Helu started a couple of raids but the Kiwis held Australia out though being penalised. Helped by occasional bad ball work by the visitors, they were able to clear until Helu, the hardest player to tackle on the field, rumbled up twice more and and after some nifty stepping 13 Hunter Paisimi dotted down seven minutes after the break.
A poor restart reception seemed likely to negate the recent score but another bruising run by Helu helped clear the ball.
14 minutes into the half Aussie fullback Matthew McTaggart threw a long cut-out pass to Jaffer-Williams who threaded a kick back inside for McTaggart, who scored the most brilliant try of the match. It was not the first time they had combined for a try this year as Joeys’ fans can attest to. The extras made the score NZ 22 – Australia 17.
But wait – there’s more. After the Aussies got the ball from the restart reserve flyhalf Isaac Lucas dummied and ran through a gap as wide as Auckland Harbour and kicked through for winger Will Eadie to score. It was like shelling peas, and although the conversion missed the lads in gold had scored 19 points in nine minutes and tied the score 22-22 with 19 minutes left.
But wait, there’s more – here comes Isaac Lucas
There followed a long period of dominance in possession and territory for the home team and the odd poor lineout and scrum of the visitors. The Kiwis heaved themselves at the defenders and seemed likely to score soon and often.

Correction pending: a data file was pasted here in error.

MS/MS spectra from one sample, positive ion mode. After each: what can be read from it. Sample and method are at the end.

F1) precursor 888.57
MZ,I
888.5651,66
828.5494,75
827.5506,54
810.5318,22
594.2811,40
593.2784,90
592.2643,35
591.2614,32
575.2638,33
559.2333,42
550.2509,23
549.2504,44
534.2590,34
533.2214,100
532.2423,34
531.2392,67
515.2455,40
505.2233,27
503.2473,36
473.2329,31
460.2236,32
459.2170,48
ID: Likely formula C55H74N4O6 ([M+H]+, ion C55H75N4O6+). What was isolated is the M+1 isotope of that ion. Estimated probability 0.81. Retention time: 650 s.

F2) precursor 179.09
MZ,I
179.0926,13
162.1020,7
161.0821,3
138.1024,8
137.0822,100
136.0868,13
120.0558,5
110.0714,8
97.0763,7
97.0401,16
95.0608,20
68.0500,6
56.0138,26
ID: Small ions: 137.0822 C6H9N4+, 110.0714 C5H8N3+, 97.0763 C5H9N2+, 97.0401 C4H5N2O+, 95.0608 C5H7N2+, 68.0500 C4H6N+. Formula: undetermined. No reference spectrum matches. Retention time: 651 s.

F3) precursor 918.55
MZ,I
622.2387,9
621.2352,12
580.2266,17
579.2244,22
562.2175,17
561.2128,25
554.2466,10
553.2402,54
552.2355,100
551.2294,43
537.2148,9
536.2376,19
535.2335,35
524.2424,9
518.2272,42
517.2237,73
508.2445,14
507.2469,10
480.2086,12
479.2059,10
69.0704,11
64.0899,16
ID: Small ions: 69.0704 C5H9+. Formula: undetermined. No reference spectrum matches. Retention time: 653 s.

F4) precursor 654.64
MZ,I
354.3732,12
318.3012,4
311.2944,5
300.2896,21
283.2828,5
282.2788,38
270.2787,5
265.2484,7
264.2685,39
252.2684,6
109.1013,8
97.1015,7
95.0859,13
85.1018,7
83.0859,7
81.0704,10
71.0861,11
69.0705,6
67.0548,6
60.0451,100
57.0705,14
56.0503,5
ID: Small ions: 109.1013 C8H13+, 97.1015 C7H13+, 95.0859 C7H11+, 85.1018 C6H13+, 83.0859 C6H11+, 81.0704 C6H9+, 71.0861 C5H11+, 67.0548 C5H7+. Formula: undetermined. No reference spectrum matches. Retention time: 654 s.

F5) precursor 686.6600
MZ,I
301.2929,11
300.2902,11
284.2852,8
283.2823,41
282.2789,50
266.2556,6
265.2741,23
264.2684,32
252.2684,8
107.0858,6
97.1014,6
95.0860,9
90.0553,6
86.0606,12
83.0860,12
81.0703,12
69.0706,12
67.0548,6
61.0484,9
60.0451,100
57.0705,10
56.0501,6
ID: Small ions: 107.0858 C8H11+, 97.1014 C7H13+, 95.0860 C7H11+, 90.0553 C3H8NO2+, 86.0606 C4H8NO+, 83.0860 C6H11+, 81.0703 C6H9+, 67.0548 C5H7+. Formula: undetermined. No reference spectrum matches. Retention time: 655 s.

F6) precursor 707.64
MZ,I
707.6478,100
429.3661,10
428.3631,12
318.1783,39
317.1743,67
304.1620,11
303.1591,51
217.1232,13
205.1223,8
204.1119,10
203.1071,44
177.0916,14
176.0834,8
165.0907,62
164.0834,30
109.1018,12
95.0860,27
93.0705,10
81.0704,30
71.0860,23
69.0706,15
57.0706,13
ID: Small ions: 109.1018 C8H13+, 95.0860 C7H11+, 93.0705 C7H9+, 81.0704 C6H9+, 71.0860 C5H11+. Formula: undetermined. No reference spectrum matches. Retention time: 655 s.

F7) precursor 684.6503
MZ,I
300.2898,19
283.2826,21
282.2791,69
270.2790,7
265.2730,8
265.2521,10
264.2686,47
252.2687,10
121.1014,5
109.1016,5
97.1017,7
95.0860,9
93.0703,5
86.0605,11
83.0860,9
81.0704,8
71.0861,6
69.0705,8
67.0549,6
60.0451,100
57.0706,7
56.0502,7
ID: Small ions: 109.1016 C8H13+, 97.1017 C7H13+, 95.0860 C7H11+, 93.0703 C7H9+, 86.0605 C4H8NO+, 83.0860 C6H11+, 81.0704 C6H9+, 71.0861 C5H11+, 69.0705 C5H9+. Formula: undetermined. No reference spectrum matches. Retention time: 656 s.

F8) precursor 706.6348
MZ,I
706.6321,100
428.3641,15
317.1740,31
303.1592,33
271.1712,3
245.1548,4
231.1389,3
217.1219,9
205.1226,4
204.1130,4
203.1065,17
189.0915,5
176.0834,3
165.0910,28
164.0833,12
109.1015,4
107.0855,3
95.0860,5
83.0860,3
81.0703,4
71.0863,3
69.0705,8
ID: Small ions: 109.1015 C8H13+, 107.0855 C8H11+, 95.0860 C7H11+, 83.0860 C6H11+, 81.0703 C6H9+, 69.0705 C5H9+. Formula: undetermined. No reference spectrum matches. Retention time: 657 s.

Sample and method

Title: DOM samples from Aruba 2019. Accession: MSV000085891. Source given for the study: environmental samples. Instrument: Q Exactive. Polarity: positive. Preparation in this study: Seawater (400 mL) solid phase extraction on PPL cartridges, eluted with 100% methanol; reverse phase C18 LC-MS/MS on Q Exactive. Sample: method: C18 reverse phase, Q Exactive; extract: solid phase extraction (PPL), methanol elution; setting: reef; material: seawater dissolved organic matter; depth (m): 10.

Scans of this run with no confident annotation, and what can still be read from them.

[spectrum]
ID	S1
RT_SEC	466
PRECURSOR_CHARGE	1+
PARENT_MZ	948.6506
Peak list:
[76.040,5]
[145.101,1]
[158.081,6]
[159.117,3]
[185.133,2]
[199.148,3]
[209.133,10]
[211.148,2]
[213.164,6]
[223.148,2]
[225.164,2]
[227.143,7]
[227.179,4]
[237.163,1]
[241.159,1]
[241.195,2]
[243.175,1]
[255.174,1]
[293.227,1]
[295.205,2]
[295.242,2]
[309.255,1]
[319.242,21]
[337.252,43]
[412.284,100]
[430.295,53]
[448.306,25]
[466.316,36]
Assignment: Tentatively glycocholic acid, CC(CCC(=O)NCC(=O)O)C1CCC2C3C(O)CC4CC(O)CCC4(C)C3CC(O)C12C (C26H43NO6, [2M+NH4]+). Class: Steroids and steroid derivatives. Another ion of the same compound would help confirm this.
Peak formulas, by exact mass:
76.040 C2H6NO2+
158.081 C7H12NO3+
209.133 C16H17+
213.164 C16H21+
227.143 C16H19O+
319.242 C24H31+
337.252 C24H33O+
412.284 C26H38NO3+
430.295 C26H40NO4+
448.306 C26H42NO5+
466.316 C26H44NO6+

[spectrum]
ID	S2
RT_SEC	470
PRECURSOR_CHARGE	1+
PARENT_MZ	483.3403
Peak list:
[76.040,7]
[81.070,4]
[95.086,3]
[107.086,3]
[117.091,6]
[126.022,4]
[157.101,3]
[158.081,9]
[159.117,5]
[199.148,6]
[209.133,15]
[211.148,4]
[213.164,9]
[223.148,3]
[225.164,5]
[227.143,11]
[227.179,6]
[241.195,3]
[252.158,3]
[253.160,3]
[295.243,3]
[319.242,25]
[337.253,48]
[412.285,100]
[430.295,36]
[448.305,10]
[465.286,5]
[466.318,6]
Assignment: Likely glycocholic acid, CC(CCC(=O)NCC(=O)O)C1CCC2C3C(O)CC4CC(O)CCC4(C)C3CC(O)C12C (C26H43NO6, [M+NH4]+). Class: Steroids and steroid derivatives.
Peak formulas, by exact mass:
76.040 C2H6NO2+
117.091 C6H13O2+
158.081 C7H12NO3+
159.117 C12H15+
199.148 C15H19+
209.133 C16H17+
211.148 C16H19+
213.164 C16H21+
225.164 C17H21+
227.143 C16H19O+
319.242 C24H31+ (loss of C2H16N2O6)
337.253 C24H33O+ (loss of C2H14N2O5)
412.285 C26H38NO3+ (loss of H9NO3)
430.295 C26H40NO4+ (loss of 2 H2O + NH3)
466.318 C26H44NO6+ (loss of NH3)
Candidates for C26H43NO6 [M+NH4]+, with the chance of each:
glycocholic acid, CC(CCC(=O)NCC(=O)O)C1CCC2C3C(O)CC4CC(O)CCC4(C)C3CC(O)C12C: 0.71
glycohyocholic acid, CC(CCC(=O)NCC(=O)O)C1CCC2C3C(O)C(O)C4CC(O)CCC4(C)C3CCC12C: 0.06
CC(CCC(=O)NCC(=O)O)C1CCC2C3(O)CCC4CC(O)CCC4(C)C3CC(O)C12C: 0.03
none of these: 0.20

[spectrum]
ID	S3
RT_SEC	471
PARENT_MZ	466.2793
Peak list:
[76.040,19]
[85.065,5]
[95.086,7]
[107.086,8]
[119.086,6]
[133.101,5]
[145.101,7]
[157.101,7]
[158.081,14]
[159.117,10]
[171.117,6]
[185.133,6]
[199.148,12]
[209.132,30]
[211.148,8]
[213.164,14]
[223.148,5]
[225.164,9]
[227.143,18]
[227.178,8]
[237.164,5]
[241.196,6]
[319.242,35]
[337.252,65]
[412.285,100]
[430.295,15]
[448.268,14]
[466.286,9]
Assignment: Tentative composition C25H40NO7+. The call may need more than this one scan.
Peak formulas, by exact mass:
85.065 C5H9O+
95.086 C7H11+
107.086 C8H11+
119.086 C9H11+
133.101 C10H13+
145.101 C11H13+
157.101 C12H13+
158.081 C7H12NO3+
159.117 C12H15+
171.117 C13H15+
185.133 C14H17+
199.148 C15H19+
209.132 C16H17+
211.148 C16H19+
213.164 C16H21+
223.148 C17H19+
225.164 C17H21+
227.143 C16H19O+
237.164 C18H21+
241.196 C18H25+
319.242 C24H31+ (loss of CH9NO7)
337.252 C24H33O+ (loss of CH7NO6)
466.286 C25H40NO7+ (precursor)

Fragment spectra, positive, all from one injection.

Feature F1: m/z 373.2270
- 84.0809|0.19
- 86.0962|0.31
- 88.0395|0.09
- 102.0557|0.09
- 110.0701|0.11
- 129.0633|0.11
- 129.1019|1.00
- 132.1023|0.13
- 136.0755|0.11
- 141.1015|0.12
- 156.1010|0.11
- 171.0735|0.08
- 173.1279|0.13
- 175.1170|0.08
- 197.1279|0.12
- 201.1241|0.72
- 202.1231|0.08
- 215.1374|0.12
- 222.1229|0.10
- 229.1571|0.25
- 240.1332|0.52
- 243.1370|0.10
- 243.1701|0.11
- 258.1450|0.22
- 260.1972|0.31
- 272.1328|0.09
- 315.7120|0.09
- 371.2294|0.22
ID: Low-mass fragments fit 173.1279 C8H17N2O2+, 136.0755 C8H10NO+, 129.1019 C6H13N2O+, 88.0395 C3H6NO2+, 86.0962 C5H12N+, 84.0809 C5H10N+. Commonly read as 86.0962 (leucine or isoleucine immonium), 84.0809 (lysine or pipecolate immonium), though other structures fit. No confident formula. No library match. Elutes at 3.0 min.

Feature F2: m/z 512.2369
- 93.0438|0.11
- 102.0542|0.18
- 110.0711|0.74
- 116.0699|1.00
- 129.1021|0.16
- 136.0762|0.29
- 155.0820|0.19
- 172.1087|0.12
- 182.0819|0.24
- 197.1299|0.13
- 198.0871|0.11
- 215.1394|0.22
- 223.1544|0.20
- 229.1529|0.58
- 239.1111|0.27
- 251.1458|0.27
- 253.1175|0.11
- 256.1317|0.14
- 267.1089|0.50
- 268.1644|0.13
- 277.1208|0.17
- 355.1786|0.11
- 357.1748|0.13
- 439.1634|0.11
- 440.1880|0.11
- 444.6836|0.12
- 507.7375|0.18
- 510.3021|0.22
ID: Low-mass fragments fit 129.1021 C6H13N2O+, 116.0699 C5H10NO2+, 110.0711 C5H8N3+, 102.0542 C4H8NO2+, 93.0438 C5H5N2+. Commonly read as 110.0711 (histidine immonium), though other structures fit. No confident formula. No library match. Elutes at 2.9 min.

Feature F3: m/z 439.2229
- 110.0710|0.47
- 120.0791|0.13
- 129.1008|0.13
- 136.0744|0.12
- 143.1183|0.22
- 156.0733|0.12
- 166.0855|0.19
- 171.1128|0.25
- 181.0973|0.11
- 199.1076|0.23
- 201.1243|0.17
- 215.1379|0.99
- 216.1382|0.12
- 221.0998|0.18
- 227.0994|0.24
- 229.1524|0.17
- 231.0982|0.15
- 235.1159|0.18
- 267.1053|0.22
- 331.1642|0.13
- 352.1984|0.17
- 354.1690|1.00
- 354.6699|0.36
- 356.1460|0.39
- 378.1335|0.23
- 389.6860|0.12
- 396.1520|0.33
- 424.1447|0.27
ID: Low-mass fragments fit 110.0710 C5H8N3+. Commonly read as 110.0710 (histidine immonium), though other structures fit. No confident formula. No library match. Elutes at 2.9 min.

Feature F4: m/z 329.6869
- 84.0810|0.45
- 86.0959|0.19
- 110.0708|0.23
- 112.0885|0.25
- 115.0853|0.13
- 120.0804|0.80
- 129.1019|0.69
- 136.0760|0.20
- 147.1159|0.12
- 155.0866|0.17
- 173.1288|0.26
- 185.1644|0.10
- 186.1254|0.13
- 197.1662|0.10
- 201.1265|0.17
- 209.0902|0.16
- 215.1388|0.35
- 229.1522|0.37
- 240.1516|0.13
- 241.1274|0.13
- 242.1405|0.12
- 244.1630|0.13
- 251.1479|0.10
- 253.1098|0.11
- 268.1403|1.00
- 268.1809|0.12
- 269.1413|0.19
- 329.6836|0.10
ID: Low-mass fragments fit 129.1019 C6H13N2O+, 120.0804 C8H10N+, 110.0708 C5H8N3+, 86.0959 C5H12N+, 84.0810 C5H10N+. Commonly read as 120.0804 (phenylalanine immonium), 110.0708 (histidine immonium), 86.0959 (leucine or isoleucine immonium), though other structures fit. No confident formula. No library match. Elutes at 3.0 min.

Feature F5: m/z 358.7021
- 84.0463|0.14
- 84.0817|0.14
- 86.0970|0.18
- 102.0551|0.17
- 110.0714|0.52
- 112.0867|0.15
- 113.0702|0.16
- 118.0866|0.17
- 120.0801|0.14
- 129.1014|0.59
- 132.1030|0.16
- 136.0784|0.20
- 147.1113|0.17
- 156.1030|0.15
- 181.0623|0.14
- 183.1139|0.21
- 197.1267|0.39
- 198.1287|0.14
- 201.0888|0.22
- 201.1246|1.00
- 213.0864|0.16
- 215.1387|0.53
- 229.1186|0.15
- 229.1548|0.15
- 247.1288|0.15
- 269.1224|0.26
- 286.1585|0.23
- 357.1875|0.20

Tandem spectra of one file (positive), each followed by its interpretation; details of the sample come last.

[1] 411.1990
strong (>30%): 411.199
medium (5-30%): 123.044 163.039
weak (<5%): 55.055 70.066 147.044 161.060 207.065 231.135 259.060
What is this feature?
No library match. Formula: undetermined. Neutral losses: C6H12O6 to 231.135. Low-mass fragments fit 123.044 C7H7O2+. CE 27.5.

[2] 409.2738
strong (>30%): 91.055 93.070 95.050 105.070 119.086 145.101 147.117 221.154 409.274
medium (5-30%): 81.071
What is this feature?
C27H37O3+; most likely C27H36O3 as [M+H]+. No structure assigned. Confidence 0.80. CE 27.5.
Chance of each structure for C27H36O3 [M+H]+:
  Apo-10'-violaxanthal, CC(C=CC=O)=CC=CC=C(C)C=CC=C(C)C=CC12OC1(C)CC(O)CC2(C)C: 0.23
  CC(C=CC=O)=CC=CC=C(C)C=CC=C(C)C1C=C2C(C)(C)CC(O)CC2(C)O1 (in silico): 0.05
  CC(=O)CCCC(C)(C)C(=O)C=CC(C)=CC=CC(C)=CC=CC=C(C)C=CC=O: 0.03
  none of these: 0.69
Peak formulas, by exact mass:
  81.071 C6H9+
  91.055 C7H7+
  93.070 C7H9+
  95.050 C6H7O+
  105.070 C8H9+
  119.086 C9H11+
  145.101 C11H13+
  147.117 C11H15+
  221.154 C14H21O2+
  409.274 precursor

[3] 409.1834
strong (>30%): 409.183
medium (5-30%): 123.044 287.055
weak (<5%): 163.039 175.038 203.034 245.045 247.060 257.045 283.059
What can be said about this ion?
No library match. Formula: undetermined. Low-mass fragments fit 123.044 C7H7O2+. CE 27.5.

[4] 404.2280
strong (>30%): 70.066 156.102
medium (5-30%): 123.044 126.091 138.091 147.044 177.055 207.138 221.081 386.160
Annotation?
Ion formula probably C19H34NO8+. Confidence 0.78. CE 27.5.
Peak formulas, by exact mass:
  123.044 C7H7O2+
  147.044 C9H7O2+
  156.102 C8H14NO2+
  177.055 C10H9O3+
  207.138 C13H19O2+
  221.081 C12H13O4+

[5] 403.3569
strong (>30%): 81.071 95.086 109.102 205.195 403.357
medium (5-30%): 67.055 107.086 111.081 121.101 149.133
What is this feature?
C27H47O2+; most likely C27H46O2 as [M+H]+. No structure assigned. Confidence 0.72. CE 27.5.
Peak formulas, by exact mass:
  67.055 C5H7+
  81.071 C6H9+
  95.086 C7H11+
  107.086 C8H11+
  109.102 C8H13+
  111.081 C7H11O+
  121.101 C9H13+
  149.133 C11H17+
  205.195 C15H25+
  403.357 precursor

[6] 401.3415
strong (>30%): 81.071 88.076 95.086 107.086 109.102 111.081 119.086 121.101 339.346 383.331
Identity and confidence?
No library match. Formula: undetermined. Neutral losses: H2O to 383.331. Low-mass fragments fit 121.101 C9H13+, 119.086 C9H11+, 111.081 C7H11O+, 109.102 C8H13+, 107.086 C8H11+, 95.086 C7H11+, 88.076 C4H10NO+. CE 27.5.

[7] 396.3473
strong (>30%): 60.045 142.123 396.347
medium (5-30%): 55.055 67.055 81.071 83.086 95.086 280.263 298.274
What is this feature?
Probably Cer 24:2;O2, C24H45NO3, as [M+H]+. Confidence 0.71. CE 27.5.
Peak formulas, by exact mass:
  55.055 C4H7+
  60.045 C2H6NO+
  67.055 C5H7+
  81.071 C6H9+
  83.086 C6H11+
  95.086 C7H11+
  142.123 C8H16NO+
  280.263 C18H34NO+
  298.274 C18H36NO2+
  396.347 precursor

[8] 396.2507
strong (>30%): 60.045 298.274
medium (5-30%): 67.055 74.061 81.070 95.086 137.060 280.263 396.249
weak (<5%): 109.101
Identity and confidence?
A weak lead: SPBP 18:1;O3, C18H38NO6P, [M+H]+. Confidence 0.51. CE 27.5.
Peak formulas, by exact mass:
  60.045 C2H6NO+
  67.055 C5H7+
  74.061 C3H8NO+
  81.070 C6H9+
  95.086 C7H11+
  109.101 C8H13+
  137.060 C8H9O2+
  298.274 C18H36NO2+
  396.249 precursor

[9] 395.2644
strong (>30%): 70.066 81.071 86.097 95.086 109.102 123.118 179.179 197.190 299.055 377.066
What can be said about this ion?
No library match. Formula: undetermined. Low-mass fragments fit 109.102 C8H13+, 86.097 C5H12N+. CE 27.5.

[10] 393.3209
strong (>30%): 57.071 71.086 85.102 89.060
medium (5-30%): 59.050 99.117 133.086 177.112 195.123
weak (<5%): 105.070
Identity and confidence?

But the Aussie defence was staunch and the occasional NZ pass, wayward. And replacement flanker Fraser McReight was strong over the ball, like a lightweight colossus, to reap turnovers.
One scrummie, Ryan Lonergan, tackles another, Carlos Price
Near the hour mark, Australia lost a lineout after penalty relief and NZ had a player return from the sin bin. On the next series near the Australian goal-line the defenders run out of tacklers around the breakdown and lock Lachlan McWhannell launched himself over a dead ruck to score between the posts. NZ 29-22 with the conversion.
There were still nine minutes left but the Aussies couldn’t get the ball and when they did it was too near their goal line and had to clear. It was more urgent when Plummer slotted another penalty goal to increase the margin to ten points.
The clock was run down and although 12 Nick Wilkinson got close to the Kiwi line in the last play of the game it was a metre too far and the ref blew the whistle
Final score: New Zealand Schools 32 – Australia 22.
Esei Ha’angana and Sunia Finefeuiaki squeeze Caleb Clarke
Australia’s nine minutes of magic was not enough and nor should it have been. NZ were superior not only in the possession and territory stats but also in the bread and butter of rugby. This included set pieces, although at the end of the first half and the beginning of the second, there was a surreal episode of scrum parity.